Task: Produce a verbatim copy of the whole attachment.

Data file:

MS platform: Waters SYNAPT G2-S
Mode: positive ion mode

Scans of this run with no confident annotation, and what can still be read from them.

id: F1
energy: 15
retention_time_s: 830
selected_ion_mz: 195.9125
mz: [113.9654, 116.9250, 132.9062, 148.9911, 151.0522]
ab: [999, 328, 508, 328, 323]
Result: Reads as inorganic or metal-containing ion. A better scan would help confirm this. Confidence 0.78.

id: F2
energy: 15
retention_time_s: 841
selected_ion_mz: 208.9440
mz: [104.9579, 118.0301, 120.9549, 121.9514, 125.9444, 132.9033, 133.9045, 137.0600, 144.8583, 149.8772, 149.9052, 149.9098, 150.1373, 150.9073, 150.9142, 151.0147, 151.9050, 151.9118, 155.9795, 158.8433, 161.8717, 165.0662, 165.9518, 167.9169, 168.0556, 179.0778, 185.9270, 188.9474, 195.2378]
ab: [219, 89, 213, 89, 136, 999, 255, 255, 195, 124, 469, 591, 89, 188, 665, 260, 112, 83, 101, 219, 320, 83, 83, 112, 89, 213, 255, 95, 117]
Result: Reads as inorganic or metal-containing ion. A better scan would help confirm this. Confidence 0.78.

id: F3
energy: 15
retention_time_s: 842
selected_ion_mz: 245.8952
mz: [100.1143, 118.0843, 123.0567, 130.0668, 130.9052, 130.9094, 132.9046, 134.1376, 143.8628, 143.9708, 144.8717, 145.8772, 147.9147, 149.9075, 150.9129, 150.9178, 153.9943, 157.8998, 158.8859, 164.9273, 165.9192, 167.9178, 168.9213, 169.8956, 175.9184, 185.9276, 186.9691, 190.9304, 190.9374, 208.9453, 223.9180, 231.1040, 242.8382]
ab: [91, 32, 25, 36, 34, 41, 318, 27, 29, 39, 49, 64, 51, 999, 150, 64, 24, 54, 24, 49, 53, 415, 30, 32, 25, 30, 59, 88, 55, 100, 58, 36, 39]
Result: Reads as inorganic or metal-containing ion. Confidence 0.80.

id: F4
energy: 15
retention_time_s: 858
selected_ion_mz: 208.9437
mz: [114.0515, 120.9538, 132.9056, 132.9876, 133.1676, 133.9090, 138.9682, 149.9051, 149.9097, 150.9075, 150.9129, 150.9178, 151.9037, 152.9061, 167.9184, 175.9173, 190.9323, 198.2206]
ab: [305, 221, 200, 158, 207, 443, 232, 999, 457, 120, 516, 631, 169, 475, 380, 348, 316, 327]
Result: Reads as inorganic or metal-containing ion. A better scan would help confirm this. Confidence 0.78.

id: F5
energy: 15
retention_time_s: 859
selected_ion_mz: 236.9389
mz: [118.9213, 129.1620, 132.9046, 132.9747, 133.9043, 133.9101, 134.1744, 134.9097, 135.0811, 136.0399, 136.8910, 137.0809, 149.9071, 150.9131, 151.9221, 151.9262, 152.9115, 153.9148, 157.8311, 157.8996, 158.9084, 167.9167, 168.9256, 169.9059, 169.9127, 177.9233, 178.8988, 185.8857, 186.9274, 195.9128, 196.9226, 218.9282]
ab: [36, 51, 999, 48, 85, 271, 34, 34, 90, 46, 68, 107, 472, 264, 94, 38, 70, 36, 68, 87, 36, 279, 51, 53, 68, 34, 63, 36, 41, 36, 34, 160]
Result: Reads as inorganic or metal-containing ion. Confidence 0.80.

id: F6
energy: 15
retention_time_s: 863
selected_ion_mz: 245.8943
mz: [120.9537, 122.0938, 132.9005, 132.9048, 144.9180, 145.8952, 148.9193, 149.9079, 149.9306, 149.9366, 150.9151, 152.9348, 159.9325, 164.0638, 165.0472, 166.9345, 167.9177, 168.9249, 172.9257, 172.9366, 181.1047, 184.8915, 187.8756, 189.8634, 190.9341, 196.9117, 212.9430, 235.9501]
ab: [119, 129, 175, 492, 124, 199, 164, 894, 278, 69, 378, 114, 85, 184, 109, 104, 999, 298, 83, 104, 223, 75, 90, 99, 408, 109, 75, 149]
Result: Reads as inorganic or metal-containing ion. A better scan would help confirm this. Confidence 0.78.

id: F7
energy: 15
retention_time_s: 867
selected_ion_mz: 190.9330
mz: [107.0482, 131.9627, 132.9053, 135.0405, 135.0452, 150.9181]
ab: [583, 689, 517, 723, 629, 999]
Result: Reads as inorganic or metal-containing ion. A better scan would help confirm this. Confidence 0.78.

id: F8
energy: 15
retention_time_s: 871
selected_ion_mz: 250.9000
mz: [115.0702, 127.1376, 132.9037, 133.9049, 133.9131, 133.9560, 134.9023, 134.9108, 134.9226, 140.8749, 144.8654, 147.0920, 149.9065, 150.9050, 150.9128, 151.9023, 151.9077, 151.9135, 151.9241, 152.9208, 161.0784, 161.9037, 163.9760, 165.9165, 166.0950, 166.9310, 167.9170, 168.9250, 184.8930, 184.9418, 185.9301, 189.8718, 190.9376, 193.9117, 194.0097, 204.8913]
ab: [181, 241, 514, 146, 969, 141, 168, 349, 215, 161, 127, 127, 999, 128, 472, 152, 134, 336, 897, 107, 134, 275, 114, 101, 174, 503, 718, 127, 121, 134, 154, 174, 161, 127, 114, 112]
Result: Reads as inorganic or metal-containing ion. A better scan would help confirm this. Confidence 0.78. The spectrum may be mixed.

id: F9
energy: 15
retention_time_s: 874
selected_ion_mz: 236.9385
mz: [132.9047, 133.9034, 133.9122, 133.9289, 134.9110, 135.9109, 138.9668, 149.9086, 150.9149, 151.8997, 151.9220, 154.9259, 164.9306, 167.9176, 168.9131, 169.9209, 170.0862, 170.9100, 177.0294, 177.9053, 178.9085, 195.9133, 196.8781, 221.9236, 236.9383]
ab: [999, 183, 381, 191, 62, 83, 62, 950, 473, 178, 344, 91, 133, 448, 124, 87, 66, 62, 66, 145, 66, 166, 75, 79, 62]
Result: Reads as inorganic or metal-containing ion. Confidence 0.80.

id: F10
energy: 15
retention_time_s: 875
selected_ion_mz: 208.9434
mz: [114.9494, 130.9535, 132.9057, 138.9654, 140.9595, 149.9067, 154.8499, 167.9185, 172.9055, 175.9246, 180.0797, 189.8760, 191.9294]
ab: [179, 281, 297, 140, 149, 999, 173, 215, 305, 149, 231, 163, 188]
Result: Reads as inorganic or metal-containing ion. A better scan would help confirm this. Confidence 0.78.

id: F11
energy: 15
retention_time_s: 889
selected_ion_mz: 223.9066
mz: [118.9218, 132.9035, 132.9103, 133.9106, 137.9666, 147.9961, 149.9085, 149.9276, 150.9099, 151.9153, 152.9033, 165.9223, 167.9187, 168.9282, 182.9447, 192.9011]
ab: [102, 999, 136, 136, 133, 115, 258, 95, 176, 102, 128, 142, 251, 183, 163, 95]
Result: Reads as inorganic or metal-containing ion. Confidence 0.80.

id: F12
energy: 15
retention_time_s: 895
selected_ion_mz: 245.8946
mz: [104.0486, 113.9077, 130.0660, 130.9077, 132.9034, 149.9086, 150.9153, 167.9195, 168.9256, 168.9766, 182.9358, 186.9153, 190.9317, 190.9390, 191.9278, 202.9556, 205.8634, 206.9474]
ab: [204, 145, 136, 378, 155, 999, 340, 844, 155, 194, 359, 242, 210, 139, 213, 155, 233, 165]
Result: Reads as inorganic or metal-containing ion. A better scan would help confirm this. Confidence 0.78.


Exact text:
MS platform: Waters SYNAPT G2-S
Mode: positive ion mode

Scans of this run with no confident annotation, and what can still be read from them.

id: F1
energy: 15
retention_time_s: 830
selected_ion_mz: 195.9125
mz: [113.9654, 116.9250, 132.9062, 148.9911, 151.0522]
ab: [999, 328, 508, 328, 323]
Result: Reads as inorganic or metal-containing ion. A better scan would help confirm this. Confidence 0.78.

id: F2
energy: 15
retention_time_s: 841
selected_ion_mz: 208.9440
mz: [104.9579, 118.0301, 120.9549, 121.9514, 125.9444, 132.9033, 133.9045, 137.0600, 144.8583, 149.8772, 149.9052, 149.9098, 150.1373, 150.9073, 150.9142, 151.0147, 151.9050, 151.9118, 155.9795, 158.8433, 161.8717, 165.0662, 165.9518, 167.9169, 168.0556, 179.0778, 185.9270, 188.9474, 195.2378]
ab: [219, 89, 213, 89, 136, 999, 255, 255, 195, 124, 469, 591, 89, 188, 665, 260, 112, 83, 101, 219, 320, 83, 83, 112, 89, 213, 255, 95, 117]
Result: Reads as inorganic or metal-containing ion. A better scan would help confirm this. Confidence 0.78.

id: F3
energy: 15
retention_time_s: 842
selected_ion_mz: 245.8952
mz: [100.1143, 118.0843, 123.0567, 130.0668, 130.9052, 130.9094, 132.9046, 134.1376, 143.8628, 143.9708, 144.8717, 145.8772, 147.9147, 149.9075, 150.9129, 150.9178, 153.9943, 157.8998, 158.8859, 164.9273, 165.9192, 167.9178, 168.9213, 169.8956, 175.9184, 185.9276, 186.9691, 190.9304, 190.9374, 208.9453, 223.9180, 231.1040, 242.8382]
ab: [91, 32, 25, 36, 34, 41, 318, 27, 29, 39, 49, 64, 51, 999, 150, 64, 24, 54, 24, 49, 53, 415, 30, 32, 25, 30, 59, 88, 55, 100, 58, 36, 39]
Result: Reads as inorganic or metal-containing ion. Confidence 0.80.

id: F4
energy: 15
retention_time_s: 858
selected_ion_mz: 208.9437
mz: [114.0515, 120.9538, 132.9056, 132.9876, 133.1676, 133.9090, 138.9682, 149.9051, 149.9097, 150.9075, 150.9129, 150.9178, 151.9037, 152.9061, 167.9184, 175.9173, 190.9323, 198.2206]
ab: [305, 221, 200, 158, 207, 443, 232, 999, 457, 120, 516, 631, 169, 475, 380, 348, 316, 327]
Result: Reads as inorganic or metal-containing ion. A better scan would help confirm this. Confidence 0.78.

id: F5
energy: 15
retention_time_s: 859
selected_ion_mz: 236.9389
mz: [118.9213, 129.1620, 132.9046, 132.9747, 133.9043, 133.9101, 134.1744, 134.9097, 135.0811, 136.0399, 136.8910, 137.0809, 149.9071, 150.9131, 151.9221, 151.9262, 152.9115, 153.9148, 157.8311, 157.8996, 158.9084, 167.9167, 168.9256, 169.9059, 169.9127, 177.9233, 178.8988, 185.8857, 186.9274, 195.9128, 196.9226, 218.9282]
ab: [36, 51, 999, 48, 85, 271, 34, 34, 90, 46, 68, 107, 472, 264, 94, 38, 70, 36, 68, 87, 36, 279, 51, 53, 68, 34, 63, 36, 41, 36, 34, 160]
Result: Reads as inorganic or metal-containing ion. Confidence 0.80.

id: F6
energy: 15
retention_time_s: 863
selected_ion_mz: 245.8943
mz: [120.9537, 122.0938, 132.9005, 132.9048, 144.9180, 145.8952, 148.9193, 149.9079, 149.9306, 149.9366, 150.9151, 152.9348, 159.9325, 164.0638, 165.0472, 166.9345, 167.9177, 168.9249, 172.9257, 172.9366, 181.1047, 184.8915, 187.8756, 189.8634, 190.9341, 196.9117, 212.9430, 235.9501]
ab: [119, 129, 175, 492, 124, 199, 164, 894, 278, 69, 378, 114, 85, 184, 109, 104, 999, 298, 83, 104, 223, 75, 90, 99, 408, 109, 75, 149]
Result: Reads as inorganic or metal-containing ion. A better scan would help confirm this. Confidence 0.78.

id: F7
energy: 15
retention_time_s: 867
selected_ion_mz: 190.9330
mz: [107.0482, 131.9627, 132.9053, 135.0405, 135.0452, 150.9181]
ab: [583, 689, 517, 723, 629, 999]
Result: Reads as inorganic or metal-containing ion. A better scan would help confirm this. Confidence 0.78.

id: F8
energy: 15
retention_time_s: 871
selected_ion_mz: 250.9000
mz: [115.0702, 127.1376, 132.9037, 133.9049, 133.9131, 133.9560, 134.9023, 134.9108, 134.9226, 140.8749, 144.8654, 147.0920, 149.9065, 150.9050, 150.9128, 151.9023, 151.9077, 151.9135, 151.9241, 152.9208, 161.0784, 161.9037, 163.9760, 165.9165, 166.0950, 166.9310, 167.9170, 168.9250, 184.8930, 184.9418, 185.9301, 189.8718, 190.9376, 193.9117, 194.0097, 204.8913]
ab: [181, 241, 514, 146, 969, 141, 168, 349, 215, 161, 127, 127, 999, 128, 472, 152, 134, 336, 897, 107, 134, 275, 114, 101, 174, 503, 718, 127, 121, 134, 154, 174, 161, 127, 114, 112]
Result: Reads as inorganic or metal-containing ion. A better scan would help confirm this. Confidence 0.78. The spectrum may be mixed.

id: F9
energy: 15
retention_time_s: 874
selected_ion_mz: 236.9385
mz: [132.9047, 133.9034, 133.9122, 133.9289, 134.9110, 135.9109, 138.9668, 149.9086, 150.9149, 151.8997, 151.9220, 154.9259, 164.9306, 167.9176, 168.9131, 169.9209, 170.0862, 170.9100, 177.0294, 177.9053, 178.9085, 195.9133, 196.8781, 221.9236, 236.9383]
ab: [999, 183, 381, 191, 62, 83, 62, 950, 473, 178, 344, 91, 133, 448, 124, 87, 66, 62, 66, 145, 66, 166, 75, 79, 62]
Result: Reads as inorganic or metal-containing ion. Confidence 0.80.

id: F10
energy: 15
retention_time_s: 875
selected_ion_mz: 208.9434
mz: [114.9494, 130.9535, 132.9057, 138.9654, 140.9595, 149.9067, 154.8499, 167.9185, 172.9055, 175.9246, 180.0797, 189.8760, 191.9294]
ab: [179, 281, 297, 140, 149, 999, 173, 215, 305, 149, 231, 163, 188]
Result: Reads as inorganic or metal-containing ion. A better scan would help confirm this. Confidence 0.78.

id: F11
energy: 15
retention_time_s: 889
selected_ion_mz: 223.9066
mz: [118.9218, 132.9035, 132.9103, 133.9106, 137.9666, 147.9961, 149.9085, 149.9276, 150.9099, 151.9153, 152.9033, 165.9223, 167.9187, 168.9282, 182.9447, 192.9011]
ab: [102, 999, 136, 136, 133, 115, 258, 95, 176, 102, 128, 142, 251, 183, 163, 95]
Result: Reads as inorganic or metal-containing ion. Confidence 0.80.

id: F12
energy: 15
retention_time_s: 895
selected_ion_mz: 245.8946
mz: [104.0486, 113.9077, 130.0660, 130.9077, 132.9034, 149.9086, 150.9153, 167.9195, 168.9256, 168.9766, 182.9358, 186.9153, 190.9317, 190.9390, 191.9278, 202.9556, 205.8634, 206.9474]
ab: [204, 145, 136, 378, 155, 999, 340, 844, 155, 194, 359, 242, 210, 139, 213, 155, 233, 165]
Result: Reads as inorganic or metal-containing ion. A better scan would help confirm this. Confidence 0.78.